Chalking for Jesus, and stealing from the poor

Chalking: Co-founder of Eternity newspaper, David Maegraith, thinks it’s time we saw Eternity chalked on our streets once more. But this time, the epicentre will be Adelaide.

“It’s been decades since Arthur Stace chalked Eternity around Sydney, so I thought the time we chalk this iconic word again – this time starting in Adelaide, where I live, with my friends Life FM Adelaide taking charge and Jodie the Roadie and team kicking it off with this artwork and pic.

Why not chalk Eternity where you live? It’s a work that provokes thought, and sometimes discussion – and all leading up to the first Eternity Sunday on 14 July – details here


Stealing: John Dickson describes Basil of Caesarea, one of the four Cappadocian fathers to whom he devotes a whole chapter of Bullies and Saints, and the founder of the first public hospital in history in 368 AD. “Basil was one of those Christians, drawing on the ancient Jewish tradition, who believed that if you had resources and withheld them from those in need, you were actually stealing from them. In a blistering sermon on Jesus’ parable of the Rich Fool (Luke 12:13–21), Basil declared, ‘The Bread that you hold back belongs to the hungry. The coat that you guard in a chest belongs to the naked.The shoes that you have left wasting away belong to the shoeless. The silver that you have buried in the ground belongs to the needy. In these and other ways, you have wronged all those you were able to provide for.’l


Books v Screens: advertising a list of books about tech Reformers bookshop (a Presbyterian/Baptist org) suggests, “These books will help you think wisely about screens, smartphones, and social media.” which Obadiah thinks kind of begs the question. Books seem to be the answer, even before the question is asked! That’s not to say Obadiah disagrees.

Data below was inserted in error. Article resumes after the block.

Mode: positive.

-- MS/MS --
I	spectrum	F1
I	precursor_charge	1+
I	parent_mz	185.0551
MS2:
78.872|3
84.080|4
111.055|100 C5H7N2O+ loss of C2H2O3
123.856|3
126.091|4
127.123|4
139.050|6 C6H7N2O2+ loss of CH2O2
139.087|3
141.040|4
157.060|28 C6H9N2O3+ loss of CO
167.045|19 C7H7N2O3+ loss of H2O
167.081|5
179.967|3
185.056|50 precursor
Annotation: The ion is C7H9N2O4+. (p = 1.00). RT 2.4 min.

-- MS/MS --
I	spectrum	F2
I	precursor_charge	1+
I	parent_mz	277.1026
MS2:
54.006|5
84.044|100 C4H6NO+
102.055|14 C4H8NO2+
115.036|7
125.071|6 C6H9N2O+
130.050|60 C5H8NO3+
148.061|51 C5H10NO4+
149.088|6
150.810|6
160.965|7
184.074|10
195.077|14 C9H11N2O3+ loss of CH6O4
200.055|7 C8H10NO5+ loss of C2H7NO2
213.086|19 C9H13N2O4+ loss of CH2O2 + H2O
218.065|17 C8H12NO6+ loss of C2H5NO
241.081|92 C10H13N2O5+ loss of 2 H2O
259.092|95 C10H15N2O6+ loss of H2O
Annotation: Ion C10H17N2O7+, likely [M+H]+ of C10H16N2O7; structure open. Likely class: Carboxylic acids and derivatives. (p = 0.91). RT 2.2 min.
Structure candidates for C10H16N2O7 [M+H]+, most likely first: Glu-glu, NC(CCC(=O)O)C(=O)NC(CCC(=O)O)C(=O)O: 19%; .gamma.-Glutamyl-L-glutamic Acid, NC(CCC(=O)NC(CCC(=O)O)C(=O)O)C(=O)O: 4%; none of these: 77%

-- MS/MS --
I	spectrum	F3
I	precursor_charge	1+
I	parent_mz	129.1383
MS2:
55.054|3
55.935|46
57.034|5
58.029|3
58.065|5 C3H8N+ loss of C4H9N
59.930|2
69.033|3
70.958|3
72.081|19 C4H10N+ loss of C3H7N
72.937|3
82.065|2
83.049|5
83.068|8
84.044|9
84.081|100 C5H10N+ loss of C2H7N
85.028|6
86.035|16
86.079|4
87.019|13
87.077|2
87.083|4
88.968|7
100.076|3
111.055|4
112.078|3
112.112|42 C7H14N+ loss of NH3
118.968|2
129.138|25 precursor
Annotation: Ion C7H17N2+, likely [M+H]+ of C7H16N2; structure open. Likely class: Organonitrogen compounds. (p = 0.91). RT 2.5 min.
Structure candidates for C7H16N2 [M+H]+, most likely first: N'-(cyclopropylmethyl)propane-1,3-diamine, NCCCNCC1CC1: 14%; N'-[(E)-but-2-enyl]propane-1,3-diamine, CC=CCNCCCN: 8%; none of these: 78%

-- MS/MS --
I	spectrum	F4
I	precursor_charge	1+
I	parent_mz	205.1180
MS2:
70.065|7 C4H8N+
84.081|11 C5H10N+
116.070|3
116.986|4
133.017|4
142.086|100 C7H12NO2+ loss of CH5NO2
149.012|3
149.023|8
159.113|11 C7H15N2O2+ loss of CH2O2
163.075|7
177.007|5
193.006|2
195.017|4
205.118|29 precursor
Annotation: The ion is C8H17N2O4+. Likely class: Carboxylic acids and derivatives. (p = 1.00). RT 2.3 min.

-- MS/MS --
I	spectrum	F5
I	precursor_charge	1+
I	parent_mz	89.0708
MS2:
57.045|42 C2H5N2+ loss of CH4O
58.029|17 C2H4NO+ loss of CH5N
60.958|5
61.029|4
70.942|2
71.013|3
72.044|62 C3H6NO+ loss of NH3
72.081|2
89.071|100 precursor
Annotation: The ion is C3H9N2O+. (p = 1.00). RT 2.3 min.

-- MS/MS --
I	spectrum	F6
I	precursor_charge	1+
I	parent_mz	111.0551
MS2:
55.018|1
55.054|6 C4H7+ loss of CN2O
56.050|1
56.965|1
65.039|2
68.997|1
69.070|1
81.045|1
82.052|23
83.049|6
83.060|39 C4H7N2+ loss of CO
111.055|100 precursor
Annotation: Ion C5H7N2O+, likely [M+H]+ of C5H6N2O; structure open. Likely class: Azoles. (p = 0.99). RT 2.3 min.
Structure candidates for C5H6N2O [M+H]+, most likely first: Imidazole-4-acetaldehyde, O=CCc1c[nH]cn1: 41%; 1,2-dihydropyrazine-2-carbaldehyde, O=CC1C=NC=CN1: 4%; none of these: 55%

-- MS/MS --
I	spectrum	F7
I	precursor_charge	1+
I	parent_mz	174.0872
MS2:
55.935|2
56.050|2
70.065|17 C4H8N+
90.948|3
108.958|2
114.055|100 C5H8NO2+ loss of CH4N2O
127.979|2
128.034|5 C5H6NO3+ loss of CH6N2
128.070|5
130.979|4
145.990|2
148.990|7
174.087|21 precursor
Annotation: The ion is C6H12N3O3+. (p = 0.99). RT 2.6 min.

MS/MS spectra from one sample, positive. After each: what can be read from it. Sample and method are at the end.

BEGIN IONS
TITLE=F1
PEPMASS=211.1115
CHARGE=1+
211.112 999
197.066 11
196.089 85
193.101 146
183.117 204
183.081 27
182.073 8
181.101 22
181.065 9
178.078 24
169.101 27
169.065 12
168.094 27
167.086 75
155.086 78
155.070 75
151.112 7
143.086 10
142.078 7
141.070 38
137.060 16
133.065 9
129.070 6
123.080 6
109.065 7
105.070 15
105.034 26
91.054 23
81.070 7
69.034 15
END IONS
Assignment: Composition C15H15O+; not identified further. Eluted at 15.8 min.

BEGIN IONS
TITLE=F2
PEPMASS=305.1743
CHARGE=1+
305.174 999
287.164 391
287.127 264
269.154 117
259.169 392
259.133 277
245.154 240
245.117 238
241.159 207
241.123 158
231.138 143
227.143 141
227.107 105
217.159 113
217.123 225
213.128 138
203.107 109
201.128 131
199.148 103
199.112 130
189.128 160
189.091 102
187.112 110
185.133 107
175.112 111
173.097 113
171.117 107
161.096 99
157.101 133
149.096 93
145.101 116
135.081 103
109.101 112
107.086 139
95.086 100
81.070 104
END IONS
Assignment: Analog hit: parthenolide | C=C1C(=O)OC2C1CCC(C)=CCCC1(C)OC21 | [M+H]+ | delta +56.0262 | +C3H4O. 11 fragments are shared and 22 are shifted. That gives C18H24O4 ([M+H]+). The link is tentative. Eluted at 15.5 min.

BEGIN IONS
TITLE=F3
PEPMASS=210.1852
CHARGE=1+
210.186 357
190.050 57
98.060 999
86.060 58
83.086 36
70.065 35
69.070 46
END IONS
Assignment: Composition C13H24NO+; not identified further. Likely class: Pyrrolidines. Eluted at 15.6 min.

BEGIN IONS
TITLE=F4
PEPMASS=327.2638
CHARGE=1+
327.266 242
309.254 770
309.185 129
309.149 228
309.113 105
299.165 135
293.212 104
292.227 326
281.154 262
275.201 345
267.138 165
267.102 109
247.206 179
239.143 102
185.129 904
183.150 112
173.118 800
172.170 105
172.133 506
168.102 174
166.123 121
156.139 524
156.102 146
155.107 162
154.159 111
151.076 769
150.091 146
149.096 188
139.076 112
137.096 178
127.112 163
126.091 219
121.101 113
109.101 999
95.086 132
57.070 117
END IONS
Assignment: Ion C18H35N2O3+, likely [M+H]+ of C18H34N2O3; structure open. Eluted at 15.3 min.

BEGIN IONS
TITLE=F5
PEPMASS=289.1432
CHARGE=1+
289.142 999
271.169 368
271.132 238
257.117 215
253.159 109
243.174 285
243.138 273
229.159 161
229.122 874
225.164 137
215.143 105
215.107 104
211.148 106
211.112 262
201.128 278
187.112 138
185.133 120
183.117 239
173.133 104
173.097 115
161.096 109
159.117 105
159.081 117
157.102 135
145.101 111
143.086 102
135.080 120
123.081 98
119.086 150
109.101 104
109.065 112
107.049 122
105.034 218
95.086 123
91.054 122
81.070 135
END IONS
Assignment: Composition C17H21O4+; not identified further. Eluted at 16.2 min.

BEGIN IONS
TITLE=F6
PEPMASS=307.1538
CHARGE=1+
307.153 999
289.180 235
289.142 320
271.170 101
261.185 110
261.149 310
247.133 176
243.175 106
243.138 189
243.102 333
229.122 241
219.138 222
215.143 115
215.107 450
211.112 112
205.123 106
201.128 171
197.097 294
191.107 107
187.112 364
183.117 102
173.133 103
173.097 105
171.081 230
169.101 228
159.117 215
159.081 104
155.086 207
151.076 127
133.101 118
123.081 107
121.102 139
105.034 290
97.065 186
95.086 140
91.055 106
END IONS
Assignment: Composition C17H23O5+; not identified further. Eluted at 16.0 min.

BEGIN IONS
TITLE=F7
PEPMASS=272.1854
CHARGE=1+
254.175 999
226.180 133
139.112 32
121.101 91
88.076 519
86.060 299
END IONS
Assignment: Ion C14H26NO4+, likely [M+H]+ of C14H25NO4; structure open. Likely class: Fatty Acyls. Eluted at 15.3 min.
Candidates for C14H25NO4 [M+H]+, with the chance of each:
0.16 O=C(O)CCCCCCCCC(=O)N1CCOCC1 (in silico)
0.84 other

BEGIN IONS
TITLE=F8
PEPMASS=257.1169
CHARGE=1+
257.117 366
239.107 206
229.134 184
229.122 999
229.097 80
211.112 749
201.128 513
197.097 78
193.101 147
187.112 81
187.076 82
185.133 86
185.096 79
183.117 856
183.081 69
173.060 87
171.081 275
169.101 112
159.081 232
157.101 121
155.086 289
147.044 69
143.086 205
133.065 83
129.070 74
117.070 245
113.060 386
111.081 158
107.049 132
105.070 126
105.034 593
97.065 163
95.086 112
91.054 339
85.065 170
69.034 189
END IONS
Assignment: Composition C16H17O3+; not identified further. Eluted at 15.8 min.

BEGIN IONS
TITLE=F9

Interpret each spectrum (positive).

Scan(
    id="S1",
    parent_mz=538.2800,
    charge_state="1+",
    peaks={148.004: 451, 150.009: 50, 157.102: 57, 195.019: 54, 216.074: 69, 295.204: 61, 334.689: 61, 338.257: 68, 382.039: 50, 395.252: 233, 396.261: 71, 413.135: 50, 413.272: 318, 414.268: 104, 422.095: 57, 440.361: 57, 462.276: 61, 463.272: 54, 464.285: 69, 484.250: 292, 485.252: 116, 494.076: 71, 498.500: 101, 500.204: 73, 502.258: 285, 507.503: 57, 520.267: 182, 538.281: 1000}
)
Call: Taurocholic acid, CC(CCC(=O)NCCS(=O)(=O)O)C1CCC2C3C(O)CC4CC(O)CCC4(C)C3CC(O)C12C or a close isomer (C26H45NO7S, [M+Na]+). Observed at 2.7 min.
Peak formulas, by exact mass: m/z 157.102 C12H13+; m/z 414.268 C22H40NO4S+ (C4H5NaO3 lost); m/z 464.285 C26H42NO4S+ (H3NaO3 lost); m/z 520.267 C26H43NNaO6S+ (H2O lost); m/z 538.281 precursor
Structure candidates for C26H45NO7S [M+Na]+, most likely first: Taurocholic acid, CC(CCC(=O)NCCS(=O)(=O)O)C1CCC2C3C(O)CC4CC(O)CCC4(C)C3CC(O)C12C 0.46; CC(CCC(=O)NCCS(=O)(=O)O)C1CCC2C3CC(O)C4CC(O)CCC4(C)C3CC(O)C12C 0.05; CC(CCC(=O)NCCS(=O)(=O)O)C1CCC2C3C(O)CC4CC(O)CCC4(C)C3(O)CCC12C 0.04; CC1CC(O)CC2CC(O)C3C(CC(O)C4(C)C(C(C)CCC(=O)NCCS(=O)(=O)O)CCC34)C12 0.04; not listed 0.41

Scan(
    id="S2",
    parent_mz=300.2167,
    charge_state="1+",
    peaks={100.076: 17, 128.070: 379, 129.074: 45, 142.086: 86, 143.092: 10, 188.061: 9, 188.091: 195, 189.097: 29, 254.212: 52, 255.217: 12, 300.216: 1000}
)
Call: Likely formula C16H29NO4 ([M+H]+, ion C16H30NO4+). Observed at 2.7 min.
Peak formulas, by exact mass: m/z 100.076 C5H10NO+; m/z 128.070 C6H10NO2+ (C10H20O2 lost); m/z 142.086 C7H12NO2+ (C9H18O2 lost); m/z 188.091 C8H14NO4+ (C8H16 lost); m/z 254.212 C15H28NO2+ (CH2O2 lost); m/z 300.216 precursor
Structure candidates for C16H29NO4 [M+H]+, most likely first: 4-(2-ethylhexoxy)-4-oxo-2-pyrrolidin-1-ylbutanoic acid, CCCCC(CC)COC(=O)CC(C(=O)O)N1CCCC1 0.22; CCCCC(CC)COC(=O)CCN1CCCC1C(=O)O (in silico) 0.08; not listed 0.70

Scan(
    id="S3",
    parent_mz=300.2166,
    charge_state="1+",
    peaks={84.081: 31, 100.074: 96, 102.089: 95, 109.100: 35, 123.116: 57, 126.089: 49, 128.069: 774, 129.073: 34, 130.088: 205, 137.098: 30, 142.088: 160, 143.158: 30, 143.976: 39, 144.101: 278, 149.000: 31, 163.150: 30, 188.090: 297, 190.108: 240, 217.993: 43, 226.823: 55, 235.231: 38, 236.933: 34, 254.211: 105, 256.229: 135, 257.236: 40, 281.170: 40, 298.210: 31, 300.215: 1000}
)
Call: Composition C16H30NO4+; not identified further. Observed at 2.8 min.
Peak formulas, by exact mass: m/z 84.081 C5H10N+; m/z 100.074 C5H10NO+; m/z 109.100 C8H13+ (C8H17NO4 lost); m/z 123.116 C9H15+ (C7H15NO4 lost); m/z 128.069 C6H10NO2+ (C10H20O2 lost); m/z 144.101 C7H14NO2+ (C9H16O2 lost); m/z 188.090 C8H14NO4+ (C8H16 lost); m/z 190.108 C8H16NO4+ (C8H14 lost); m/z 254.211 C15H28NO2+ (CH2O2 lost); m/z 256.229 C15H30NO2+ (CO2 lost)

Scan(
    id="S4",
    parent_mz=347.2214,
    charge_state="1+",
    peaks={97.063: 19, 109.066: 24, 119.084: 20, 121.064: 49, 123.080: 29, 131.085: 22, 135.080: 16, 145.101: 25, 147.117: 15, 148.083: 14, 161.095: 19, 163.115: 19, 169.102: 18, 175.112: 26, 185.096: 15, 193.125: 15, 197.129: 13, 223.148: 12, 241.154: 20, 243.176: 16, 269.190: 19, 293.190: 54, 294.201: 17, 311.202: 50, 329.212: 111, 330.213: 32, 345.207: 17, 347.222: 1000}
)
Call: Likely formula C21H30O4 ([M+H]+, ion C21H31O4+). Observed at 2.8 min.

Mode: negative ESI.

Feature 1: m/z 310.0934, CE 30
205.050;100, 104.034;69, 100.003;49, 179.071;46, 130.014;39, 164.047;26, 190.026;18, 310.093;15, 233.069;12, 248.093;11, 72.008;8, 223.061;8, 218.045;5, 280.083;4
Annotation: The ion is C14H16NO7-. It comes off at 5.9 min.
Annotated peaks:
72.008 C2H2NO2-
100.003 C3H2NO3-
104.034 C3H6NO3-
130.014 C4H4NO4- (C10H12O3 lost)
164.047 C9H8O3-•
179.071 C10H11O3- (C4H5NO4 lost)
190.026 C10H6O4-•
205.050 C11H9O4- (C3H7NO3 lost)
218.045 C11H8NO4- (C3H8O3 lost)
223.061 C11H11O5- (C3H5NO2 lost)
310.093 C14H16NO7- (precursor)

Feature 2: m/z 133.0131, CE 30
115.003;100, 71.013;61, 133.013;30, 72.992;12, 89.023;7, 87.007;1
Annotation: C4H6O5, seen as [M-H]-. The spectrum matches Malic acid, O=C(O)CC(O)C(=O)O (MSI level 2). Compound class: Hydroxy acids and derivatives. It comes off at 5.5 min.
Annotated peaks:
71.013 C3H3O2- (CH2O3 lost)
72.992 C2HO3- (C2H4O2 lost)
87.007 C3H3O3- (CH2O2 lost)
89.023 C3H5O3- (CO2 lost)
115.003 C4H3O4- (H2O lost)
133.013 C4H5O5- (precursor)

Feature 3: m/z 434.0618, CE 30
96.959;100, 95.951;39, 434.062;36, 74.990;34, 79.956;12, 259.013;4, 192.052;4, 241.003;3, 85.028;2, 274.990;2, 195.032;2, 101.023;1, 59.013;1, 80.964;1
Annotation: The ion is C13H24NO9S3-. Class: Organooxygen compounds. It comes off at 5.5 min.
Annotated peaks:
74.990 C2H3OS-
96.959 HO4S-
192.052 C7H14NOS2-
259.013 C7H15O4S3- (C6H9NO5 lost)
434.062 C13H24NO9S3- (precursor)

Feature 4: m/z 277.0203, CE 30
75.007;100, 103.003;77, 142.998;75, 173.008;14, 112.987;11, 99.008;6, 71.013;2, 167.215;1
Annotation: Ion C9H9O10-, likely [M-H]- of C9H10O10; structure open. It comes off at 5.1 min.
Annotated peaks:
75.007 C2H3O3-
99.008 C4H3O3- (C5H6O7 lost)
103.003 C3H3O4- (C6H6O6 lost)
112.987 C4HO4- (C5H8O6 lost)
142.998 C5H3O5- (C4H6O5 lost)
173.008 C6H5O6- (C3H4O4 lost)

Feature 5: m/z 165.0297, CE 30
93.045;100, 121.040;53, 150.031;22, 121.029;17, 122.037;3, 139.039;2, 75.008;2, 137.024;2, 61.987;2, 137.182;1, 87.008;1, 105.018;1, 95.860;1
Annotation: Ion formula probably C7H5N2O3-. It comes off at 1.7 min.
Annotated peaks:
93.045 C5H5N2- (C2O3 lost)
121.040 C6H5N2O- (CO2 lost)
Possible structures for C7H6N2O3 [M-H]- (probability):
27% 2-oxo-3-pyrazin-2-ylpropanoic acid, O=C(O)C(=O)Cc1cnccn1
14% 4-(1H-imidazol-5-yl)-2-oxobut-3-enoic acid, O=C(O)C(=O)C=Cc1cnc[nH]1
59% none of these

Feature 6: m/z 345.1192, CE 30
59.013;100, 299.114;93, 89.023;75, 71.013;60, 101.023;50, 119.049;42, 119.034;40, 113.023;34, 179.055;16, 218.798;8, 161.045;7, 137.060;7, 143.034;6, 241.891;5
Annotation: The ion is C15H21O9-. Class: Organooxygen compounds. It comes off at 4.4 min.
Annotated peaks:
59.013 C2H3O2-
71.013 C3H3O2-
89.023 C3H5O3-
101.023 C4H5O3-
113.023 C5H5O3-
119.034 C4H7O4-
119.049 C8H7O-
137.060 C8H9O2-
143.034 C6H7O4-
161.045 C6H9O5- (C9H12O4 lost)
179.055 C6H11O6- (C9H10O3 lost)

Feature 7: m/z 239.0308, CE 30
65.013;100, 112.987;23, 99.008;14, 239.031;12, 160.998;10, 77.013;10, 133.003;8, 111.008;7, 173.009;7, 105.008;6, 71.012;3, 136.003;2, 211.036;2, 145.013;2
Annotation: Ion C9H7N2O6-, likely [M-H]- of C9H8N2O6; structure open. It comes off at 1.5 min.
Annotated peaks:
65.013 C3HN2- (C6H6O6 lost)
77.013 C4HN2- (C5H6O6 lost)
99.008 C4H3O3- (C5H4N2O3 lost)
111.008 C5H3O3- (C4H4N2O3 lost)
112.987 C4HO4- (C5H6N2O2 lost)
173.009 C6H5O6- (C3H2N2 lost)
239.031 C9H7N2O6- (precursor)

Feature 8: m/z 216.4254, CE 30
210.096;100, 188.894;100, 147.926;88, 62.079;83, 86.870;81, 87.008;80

Googled oops: Why does Google Books have Burning or Bushed, a history of the Australian Presbyterians, listed as “Historical Fiction?” Obadiah found it an alarmingly frank and factual read.


Reading list: The Australian Christian Book of the Year (ACBOY) shortlist has been announced for 2024 – but of the ten worthy finalists, only two are published locally. This could be taken two ways –
• positive: Australian authors are attracting the attention of global-scale publishing houses, or
• negative: that options for local publishing have diminished.

To be published by a major publishing house in the United States is a major achievement – like last year’s ACBOY winner Biblical Critical Theory: How the Bible’s Unfolding Story Makes Sense of Modern Life and Culture by Christopher Watkin published by Zondervan Academic – and it can mean that it breaks new ground on a key topic.

In this years shortlist The Meaning of Singleness by Danielle Treweek published by InterVarsity Press is a contender for a similar break through.

Charles Ringma would receive a posthumous award if he was to win for In the Midst of Much-Doing which has the imprint of another key international publisher, Langham Global Library

There are two contenders that are published locally. Katherine Thompson continues her series of psycholigcal insights with The Discipline of Suffering published by Acorn Press.

Andrew Heard brings his experience of church planting and now running a mature church to bear in Growth and Change written with co-author Geoff Robson and published by Matthias Media.

Prolific writer Michael Frost has published his Mission is the Shape of Water with US-based 100 Movements, which describes itself as a hybrid publisher for a collective of leaders.

The small but influential publisher of liberation theology works Orbis Books brings us Meditations on Creation in an Era of Extinction by Kate Rigby.

The remaining four books are published by various imprints of Wipf andStock, which, without being ungenerous, publishes many titles but often low circulation. This does not mean low quality, and the 2024 ACBOY could be one of these. Morning Star, a local publisher previously linked with Wipf and Stock, appears to be inactive.

A Curious Machine, Edited by Arseny Ermakov & Glen O’Brien Wipf & Stock
Finding God in Suffering, Siu Fung Wu Wipf and Stock
Jesus Sophia Sally Douglas Cascade Book
Searching for Paradise Charles Nombo Lapa & Janet Dickson Resource Publications